12 March 2021, by Patrina Tan

Let’s be Cyst-rious

As you grow older, the phrase “Health is Wealth” resonates with you deeper. You start to realise how important your yearly check-up is and look forward to it just to be sure there’s nothing wrong with you. 

 

The discovery
In 2018, I did my first health check-up. I was nervous and did not know what to expect. I was more afraid of the pain (from drawing blood) than the results. But that kinda changed after my first visit. What is scarier is the look on the doctor/nurse’s face as they did a scan on me. And whenever they stop to measure something in the ultrasound, my heart raced faster. 

During my first check-up, a 2.8cm cyst was discovered in my left ovary and a small (can’t remember how small but it’s negligible) cyst in my right breast. I remember tearing to John and my best friend Priscilla as I described it to them. The doctor/nurse was not supposed to disclose more because they have to analyse and give a full report on their findings. I guess they didn’t want to scare their patients either. So I went home thinking it’s the end of the world.

A few weeks later, I received my report and was told to go for a review. Thankfully, the doctor said it’s benign and I just have to monitor its growth in 6 months time. I was relieved. It was also then that I learnt having a cyst is fairly common. So I left it alone.  

 

Update after 6 months
6 months later, I went to a gynae for an update. She did a more invasive check (using a scope up my vagina) and measured the cyst to be around 2.3 to 2.6cm. She also asked if I intended to get pregnant soon because if I was, then I didn’t have to treat the cyst immediately as the doctor can clear it during delivery. So again, I left the clinic with no resolution of treating the cyst. 

Cyst spotted, they are the dark patches you see in this image.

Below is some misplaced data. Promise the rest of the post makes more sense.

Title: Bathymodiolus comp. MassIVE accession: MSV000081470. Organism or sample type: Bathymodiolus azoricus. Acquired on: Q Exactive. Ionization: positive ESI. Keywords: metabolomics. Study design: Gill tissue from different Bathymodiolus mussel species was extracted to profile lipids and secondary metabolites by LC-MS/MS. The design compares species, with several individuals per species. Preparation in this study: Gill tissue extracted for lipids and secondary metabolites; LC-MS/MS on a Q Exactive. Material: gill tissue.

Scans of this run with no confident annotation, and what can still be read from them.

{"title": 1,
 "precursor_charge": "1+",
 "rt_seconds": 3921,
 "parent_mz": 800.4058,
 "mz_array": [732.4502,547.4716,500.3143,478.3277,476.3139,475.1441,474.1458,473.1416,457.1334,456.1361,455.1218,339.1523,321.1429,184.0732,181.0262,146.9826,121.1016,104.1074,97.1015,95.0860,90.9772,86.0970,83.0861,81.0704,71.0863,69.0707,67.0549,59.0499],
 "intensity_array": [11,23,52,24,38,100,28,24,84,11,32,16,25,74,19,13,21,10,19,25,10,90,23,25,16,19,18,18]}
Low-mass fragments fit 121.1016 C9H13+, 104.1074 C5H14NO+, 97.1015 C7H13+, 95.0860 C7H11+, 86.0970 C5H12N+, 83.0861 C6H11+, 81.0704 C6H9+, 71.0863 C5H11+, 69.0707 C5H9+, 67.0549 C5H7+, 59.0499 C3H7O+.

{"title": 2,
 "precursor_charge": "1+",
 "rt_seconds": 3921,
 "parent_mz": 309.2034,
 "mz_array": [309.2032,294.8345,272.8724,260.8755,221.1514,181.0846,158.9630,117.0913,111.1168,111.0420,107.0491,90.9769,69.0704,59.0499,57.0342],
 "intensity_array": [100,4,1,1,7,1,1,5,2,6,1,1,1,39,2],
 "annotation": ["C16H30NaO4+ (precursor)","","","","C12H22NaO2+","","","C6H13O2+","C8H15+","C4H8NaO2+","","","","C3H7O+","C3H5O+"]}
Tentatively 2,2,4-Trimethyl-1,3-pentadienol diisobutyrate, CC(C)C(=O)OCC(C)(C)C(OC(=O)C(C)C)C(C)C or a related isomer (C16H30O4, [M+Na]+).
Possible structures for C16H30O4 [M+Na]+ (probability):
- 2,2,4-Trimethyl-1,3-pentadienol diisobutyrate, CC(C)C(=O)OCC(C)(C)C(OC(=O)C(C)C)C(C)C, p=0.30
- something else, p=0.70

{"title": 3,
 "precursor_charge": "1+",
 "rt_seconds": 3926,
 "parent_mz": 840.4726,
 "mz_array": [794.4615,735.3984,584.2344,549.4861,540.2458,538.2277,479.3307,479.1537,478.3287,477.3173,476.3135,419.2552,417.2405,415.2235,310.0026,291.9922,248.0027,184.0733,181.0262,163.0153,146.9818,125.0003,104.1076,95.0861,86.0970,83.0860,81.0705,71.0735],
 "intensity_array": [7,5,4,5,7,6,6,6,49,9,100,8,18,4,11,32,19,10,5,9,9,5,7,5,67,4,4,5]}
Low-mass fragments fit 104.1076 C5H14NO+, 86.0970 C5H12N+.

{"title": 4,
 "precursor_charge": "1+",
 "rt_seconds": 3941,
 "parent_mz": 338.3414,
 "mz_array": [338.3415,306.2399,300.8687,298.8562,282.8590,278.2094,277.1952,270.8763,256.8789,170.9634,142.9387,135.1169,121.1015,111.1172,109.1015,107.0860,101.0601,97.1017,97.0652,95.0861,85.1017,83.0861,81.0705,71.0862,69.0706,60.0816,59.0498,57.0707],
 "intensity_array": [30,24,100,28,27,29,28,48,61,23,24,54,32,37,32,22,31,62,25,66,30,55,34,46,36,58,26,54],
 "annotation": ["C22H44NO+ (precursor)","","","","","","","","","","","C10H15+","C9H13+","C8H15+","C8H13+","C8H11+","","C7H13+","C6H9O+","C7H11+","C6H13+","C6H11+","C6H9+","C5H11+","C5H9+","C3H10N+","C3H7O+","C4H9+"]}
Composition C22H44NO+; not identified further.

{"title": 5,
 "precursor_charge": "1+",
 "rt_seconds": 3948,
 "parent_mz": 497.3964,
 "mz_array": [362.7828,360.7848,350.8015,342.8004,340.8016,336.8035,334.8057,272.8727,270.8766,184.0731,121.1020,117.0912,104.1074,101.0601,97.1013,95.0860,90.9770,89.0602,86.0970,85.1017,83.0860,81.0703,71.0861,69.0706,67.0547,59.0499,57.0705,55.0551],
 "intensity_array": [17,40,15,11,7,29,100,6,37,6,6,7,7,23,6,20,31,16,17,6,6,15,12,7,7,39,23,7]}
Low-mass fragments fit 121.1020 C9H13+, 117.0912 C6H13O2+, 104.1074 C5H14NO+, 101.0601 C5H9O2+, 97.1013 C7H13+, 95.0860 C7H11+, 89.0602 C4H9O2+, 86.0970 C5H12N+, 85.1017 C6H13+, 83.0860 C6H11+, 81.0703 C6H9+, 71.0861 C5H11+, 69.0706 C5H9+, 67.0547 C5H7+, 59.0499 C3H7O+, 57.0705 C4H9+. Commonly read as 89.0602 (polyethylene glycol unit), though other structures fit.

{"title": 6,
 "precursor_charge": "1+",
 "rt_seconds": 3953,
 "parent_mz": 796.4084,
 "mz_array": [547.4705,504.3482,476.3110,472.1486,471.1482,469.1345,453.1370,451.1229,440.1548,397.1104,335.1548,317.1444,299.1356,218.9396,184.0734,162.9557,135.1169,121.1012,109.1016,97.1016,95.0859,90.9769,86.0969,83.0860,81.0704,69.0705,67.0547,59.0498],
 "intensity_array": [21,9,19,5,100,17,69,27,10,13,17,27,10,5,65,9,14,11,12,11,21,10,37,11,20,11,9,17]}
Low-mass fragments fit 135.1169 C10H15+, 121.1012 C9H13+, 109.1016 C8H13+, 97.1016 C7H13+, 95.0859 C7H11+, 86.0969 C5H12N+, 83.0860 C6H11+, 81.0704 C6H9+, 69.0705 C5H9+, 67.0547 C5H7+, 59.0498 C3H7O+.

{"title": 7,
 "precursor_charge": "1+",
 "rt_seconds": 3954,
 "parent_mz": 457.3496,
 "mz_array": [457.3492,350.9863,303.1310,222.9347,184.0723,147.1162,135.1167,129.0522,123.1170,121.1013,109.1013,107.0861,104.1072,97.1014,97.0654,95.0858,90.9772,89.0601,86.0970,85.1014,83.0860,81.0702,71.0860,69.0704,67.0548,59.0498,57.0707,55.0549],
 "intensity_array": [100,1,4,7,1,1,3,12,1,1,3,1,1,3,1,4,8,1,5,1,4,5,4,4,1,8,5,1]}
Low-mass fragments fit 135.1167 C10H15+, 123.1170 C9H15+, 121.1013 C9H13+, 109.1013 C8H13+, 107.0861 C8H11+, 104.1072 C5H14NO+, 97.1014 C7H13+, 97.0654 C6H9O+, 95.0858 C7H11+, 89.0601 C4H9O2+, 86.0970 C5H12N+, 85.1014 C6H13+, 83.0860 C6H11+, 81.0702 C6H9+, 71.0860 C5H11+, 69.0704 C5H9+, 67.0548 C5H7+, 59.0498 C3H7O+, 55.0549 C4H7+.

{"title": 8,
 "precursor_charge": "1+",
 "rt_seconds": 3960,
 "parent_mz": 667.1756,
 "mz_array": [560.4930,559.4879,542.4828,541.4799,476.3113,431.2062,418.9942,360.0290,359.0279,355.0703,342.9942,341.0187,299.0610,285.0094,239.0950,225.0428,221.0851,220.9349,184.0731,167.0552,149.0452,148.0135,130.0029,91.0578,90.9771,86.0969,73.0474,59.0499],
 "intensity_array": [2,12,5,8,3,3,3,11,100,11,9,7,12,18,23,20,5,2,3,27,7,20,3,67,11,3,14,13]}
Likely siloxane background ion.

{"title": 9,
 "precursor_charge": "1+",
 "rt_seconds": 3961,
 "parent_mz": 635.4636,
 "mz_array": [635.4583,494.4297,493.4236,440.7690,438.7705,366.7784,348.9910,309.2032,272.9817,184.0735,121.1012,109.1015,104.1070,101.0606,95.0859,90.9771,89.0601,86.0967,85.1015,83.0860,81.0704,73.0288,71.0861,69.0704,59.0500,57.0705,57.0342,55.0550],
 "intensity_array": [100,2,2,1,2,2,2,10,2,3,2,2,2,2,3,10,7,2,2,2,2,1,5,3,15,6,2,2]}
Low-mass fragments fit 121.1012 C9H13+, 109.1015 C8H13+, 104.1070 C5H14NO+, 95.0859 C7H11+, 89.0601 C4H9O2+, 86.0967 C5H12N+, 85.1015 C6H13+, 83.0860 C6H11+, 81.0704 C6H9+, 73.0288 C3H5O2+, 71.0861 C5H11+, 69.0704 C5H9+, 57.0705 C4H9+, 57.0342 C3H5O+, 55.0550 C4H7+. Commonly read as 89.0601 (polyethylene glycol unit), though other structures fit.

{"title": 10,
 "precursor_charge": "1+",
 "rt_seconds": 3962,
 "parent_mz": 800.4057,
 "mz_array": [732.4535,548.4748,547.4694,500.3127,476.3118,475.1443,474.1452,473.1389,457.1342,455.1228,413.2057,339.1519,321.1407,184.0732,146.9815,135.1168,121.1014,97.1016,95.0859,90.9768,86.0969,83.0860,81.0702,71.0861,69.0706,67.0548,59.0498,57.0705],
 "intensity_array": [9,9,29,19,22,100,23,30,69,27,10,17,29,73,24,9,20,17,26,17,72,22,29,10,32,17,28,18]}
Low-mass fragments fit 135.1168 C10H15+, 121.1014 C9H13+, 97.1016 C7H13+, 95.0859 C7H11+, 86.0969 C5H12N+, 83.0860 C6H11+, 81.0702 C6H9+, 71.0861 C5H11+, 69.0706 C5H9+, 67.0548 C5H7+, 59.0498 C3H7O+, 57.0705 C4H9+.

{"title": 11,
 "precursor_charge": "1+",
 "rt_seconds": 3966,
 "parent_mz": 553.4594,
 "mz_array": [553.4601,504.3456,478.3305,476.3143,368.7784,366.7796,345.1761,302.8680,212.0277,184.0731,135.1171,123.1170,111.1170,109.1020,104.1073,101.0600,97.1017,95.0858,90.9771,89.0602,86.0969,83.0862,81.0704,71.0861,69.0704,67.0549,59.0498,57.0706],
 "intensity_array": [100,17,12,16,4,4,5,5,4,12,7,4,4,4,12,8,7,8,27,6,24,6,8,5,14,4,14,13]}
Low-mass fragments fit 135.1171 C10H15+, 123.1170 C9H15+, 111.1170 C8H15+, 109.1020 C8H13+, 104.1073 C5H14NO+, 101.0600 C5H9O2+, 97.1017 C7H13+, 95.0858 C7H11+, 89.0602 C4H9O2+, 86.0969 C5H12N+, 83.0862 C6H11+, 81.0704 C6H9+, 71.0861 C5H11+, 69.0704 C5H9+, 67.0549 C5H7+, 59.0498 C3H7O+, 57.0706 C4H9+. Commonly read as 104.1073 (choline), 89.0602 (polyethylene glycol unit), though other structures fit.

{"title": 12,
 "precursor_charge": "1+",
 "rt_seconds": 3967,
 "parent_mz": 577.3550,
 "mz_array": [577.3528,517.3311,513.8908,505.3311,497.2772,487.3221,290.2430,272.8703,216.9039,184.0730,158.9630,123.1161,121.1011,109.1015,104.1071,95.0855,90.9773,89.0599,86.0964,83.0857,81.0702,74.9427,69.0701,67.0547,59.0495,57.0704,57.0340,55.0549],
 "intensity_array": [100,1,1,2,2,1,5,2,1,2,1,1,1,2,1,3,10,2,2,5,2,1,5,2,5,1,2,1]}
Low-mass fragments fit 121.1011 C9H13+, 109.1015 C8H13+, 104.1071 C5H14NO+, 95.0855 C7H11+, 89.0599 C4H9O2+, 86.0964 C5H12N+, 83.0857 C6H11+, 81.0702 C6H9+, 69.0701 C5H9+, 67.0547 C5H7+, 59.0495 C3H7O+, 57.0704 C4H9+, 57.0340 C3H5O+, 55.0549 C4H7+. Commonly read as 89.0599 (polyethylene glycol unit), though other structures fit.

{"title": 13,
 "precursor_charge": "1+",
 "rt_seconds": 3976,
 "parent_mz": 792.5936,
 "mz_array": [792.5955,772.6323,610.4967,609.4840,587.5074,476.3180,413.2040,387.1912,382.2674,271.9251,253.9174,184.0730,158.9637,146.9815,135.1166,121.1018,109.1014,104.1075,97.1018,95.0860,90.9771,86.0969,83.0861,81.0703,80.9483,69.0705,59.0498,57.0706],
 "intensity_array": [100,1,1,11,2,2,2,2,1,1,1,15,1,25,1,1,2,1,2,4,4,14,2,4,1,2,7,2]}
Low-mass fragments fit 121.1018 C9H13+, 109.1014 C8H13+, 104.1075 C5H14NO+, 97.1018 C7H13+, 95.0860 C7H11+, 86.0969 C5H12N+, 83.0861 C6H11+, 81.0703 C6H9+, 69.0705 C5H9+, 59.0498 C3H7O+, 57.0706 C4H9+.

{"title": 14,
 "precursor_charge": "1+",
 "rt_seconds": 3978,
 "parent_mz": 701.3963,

The cramps
In April 2020, I went for my second health check-up. Knowing the existence of the cyst this time, my only hope was that it didn’t grow. And thankfully it didn’t. Again, it seems like a regular check-up. But what I didn’t foresee was the severe cramps that came after that month. Each time my menses was due, I suffered severe cramps that would either paralyse me or paired with a fever. I have never been through such cramps in my entire womanhood. So that was scary. I’ve never labelled the cyst as the culprit because it has been there for 2 years and everything was fine. So I ruled that out. Every month, I would make a mental note to cut down on cold drinks and “warm” my body. But still, I get slapped with bad cramps. So last December 2020, I decided to get it checked again. 

No change in the size of my cyst.

To my surprise, the cyst was the same size as before. No signs of rupture or growth. But this time, after telling the doctor (a different gynae) about my cramps, he suggested having it removed. He mentioned that it was right to ignore it back then because it wasn’t growing or affecting me. But since I’ve been experiencing severe cramps, one way to identify the source is to start with removing the cyst. He also mentioned that since mine was a fluid-sac cyst, I should have passed it out during my menses. But the fact that it is still there after 2 years, I should consider the surgery. I was apprehensive at first. Then came the time of the month again and that was my last straw. The pain was so bad that I couldn’t walk. I took it as a sign and called to book an operation date the next day.